Government Funding

Super Circular & New Procurement Rules - A Conversation with Henry Flood


When the new Uniform Guidance on grant administration is implemented as an interim final rule in late December 2014, the procurement rules governing purchases made with grant funds will change somewhat. Procedures must become more structured, and purchases above $3,000 will have to be accompanied by varying levels of documentation as the dollar value of purchases rises.


Understanding and implementing the new guidance on short notice will be difficult for many nonprofits. That’s why The Grantsmanship Center (the Center) has asked Henry Flood, our Senior Advisor for Grant Administration, to address procurement issues that are raising concern in the nonprofit community.

What's a Social Entrepreneur?

Since reading a 2010 paper by Howard Husock published by the Philanthropy Roundtable, I’ve had this question on my mind. Ruth McCambridge of the Nonprofit Quarterly raised it again not too long ago in a LinkedIn group (Readers of the Nonprofit Quarterly), and I was compelled to peck out a quick reply on my iPhone while waiting for a 6 am flight home from McAllen, TX, where I’d been teaching (yes, there were typos).


Junk Money?

Junk Money

In the field of fund development, grants aren’t all that well respected. Once, after I was well known for bringing in millions of grant dollars, a local fund development director recognized me as “the woman who raises all the junk money.” Junk money?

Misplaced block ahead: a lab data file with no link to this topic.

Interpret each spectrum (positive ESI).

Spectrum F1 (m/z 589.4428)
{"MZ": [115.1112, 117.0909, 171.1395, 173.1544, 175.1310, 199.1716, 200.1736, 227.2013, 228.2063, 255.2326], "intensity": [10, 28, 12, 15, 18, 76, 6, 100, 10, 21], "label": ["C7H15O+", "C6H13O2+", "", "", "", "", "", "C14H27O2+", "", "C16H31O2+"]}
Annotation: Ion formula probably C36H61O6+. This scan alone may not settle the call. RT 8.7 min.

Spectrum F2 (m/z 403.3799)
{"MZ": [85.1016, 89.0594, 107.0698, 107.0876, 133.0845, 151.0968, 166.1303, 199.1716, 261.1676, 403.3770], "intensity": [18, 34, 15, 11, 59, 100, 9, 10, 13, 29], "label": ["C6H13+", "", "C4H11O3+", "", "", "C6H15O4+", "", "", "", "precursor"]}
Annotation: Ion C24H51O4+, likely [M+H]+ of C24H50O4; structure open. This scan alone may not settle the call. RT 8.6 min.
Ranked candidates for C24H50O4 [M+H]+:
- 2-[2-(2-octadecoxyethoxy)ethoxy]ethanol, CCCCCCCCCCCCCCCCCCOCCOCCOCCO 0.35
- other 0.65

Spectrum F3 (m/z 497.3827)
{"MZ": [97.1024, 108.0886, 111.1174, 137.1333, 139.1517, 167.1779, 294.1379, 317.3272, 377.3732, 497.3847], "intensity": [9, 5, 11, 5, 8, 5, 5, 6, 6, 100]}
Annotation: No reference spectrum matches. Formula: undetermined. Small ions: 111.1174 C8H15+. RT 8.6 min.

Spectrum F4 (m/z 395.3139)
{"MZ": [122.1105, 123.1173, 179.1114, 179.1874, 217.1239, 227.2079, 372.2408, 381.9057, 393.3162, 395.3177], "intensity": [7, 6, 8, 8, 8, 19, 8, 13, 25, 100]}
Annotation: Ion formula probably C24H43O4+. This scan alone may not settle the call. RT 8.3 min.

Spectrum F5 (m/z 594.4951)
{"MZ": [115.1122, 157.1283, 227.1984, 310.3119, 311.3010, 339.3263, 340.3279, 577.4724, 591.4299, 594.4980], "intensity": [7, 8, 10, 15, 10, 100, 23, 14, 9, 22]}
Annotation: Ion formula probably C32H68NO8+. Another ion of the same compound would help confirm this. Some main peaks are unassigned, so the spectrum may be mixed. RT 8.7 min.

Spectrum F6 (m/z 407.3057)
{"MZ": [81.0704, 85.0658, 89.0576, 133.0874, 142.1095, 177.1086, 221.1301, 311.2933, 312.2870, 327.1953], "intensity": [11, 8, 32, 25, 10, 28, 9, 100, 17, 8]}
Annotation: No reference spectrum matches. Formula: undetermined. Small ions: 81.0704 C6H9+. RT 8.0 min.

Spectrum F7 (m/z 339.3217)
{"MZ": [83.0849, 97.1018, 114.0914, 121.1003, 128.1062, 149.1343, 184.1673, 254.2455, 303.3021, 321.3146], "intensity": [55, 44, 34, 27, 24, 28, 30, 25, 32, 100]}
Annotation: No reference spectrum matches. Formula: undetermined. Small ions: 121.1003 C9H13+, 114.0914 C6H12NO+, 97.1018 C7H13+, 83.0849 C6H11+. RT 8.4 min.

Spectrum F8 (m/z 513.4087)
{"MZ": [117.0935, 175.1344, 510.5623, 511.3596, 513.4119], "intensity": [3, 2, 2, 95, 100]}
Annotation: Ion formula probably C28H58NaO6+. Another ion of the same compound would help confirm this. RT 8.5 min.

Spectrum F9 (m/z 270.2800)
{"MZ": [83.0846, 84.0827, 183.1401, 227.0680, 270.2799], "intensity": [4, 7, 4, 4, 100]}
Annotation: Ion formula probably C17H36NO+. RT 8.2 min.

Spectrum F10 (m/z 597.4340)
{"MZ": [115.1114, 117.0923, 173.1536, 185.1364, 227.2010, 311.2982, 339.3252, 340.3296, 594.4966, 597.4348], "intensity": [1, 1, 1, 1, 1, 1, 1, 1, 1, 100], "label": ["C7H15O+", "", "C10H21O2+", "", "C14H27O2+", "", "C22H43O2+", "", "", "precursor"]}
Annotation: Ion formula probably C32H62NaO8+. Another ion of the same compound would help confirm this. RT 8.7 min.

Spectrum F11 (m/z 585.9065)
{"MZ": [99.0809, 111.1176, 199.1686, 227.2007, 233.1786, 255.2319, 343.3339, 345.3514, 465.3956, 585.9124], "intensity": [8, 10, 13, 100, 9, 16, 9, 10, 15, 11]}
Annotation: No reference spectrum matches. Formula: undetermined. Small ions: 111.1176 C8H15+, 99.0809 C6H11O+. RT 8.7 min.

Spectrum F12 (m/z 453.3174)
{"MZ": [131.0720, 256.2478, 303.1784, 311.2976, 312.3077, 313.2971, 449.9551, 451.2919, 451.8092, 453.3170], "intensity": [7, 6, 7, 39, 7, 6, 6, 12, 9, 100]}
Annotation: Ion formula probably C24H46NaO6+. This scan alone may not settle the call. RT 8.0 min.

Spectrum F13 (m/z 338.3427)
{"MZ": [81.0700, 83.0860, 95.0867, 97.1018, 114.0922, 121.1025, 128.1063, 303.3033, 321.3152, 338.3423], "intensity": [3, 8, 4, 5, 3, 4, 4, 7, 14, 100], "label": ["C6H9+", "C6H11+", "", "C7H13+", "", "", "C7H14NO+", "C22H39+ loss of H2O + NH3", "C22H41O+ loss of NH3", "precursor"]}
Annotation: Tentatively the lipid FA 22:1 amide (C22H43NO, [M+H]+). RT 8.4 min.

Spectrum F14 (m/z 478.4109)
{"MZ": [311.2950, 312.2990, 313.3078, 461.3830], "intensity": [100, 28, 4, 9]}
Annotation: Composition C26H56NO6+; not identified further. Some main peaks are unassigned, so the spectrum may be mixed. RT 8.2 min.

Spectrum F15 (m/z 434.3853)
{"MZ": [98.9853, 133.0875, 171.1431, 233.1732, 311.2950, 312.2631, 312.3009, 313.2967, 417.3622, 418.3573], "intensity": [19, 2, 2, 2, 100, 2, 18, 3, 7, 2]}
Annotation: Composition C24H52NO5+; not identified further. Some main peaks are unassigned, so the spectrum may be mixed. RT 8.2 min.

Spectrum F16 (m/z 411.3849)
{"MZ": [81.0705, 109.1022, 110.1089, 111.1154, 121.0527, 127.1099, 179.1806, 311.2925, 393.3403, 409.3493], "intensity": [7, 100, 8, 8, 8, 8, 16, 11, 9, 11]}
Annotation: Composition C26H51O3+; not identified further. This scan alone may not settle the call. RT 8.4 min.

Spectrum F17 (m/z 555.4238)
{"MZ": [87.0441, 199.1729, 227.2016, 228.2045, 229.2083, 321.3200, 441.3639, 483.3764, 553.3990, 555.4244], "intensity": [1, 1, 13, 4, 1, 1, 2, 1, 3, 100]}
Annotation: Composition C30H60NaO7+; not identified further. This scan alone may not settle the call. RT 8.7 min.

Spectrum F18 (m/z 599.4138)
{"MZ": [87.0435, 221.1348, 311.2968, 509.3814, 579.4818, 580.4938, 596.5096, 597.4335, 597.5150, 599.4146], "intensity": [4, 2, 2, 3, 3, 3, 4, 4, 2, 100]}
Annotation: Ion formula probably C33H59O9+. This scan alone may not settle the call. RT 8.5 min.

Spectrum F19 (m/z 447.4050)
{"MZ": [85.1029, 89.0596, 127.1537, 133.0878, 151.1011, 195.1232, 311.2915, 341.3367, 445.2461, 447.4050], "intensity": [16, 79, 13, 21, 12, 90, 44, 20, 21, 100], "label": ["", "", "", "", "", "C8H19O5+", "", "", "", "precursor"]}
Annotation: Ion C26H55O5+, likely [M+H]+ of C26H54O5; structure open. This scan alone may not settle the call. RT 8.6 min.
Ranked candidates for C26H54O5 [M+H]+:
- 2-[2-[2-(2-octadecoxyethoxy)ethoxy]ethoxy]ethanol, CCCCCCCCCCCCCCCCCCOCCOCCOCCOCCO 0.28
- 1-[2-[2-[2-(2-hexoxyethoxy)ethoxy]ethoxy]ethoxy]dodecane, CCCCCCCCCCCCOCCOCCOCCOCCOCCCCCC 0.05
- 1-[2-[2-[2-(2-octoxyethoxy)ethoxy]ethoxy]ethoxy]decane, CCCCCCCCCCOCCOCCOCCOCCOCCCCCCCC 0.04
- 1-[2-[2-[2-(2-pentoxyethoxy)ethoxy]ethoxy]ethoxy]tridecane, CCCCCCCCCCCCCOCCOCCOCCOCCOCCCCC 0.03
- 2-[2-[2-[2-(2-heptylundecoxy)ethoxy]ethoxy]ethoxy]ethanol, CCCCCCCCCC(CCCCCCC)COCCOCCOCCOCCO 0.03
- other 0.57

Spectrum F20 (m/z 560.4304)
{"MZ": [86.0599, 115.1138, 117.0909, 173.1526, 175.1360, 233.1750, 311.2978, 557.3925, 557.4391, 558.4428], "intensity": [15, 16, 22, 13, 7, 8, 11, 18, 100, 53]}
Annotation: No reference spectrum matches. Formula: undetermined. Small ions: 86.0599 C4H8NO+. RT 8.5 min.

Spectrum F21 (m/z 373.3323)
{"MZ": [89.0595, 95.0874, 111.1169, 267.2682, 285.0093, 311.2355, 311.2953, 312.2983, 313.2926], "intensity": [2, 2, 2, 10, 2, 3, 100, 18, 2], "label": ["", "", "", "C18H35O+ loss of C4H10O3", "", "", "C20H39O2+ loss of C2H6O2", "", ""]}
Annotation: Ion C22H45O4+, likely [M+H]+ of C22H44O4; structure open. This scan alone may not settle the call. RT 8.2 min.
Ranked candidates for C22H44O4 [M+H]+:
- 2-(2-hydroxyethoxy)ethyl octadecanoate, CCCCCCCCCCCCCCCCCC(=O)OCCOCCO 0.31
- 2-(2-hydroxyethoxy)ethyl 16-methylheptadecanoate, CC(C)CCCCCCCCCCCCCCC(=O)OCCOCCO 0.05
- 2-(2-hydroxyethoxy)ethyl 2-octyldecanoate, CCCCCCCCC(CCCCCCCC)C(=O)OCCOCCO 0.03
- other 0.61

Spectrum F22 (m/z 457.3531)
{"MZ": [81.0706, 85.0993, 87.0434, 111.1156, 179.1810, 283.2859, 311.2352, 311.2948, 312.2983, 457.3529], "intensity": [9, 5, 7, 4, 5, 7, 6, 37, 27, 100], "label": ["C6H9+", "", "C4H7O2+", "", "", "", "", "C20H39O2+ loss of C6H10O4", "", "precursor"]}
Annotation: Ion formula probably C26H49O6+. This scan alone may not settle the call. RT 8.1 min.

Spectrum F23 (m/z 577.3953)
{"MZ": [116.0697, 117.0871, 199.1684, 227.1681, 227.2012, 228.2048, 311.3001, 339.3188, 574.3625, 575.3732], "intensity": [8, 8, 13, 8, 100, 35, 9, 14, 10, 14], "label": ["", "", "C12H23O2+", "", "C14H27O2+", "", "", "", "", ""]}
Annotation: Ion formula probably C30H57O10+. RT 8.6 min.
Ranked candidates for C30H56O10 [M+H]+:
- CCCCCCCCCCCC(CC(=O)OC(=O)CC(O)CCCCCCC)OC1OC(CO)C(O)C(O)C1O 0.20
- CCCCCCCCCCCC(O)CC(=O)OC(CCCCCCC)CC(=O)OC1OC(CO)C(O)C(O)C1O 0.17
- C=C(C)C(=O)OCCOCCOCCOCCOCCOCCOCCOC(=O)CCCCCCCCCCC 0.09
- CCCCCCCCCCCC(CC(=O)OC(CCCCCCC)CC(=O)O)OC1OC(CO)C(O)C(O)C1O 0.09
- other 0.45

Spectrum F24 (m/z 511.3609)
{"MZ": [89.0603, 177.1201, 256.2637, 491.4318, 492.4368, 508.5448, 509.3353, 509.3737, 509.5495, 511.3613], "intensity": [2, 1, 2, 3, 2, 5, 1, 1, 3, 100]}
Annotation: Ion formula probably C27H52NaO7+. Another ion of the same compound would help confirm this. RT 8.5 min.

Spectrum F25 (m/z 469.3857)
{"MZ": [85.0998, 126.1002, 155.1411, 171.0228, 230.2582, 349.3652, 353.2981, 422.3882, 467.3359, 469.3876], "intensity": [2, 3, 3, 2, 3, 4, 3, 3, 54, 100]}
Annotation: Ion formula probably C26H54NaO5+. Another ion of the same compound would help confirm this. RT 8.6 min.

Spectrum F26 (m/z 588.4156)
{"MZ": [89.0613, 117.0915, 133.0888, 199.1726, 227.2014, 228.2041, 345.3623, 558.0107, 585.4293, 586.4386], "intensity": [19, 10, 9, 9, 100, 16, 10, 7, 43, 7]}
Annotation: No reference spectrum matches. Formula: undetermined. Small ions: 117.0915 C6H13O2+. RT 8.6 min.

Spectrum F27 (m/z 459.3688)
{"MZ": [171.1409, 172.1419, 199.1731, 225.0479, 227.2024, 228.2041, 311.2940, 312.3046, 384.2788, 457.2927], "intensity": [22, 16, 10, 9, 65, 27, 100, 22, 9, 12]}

Fund development professionals focus on individual giving because it’s the largest piece of the philanthropic pie. Individual giving represented about 73% of all giving in 2011, and 81% if you throw in bequests–the dollars total about $242.20 billion. Fund development professionals also focus here because the dollars are generally flexible, renewable, and growable. Individual giving done right can be the beanstalk to the golden eggs that just keep coming. I get that.


Why do I need grant training?

Why do I need grant training?

It’s possible to apply for and receive a grant without any formal training. However, if you’ve tried and failed to secure grant funding, training will help you avoid common mistakes and incorporate best practices into your work so you’ll significantly improve your chances for success.

Step one for getting a grant: You need to identify appropriate funders for your work. Sending a generic grant request to every funder who shows up on a Google search is NOT a winning strategy. This is called a “shotgun” approach and usually gets little to no response. To succeed, you need to reach those grantmakers whose interests align with yours. We show you how to find those funders. It’s not rocket science, but there are quite a number of “dos” and “don’ts” so it’s easier and much quicker to have someone show you than to figure it out yourself.

Step two: Write a clear, logical proposal that meets the funder’s guidelines and clearly explains exactly what you’re concerned about, the results you want to achieve, why it’s important to address the issue, and the approach you’ll use to produce positive change. You’ll also need to explain other things like your credentials for the job, the budget, how you’ll evaluate the outcomes, etc. Daunting? It can be. That’s why we help with the process to make it something you can understand and get a grip on.

Since 1972 The Grantsmanship Center has provided the model (used all over the world) for how to write effective grant proposals. You want to do things to improve the world and we’re here to help you do it! For specifics and some free advice check out Getting the Grant 101. Sign up for our mailing list to keep in touch.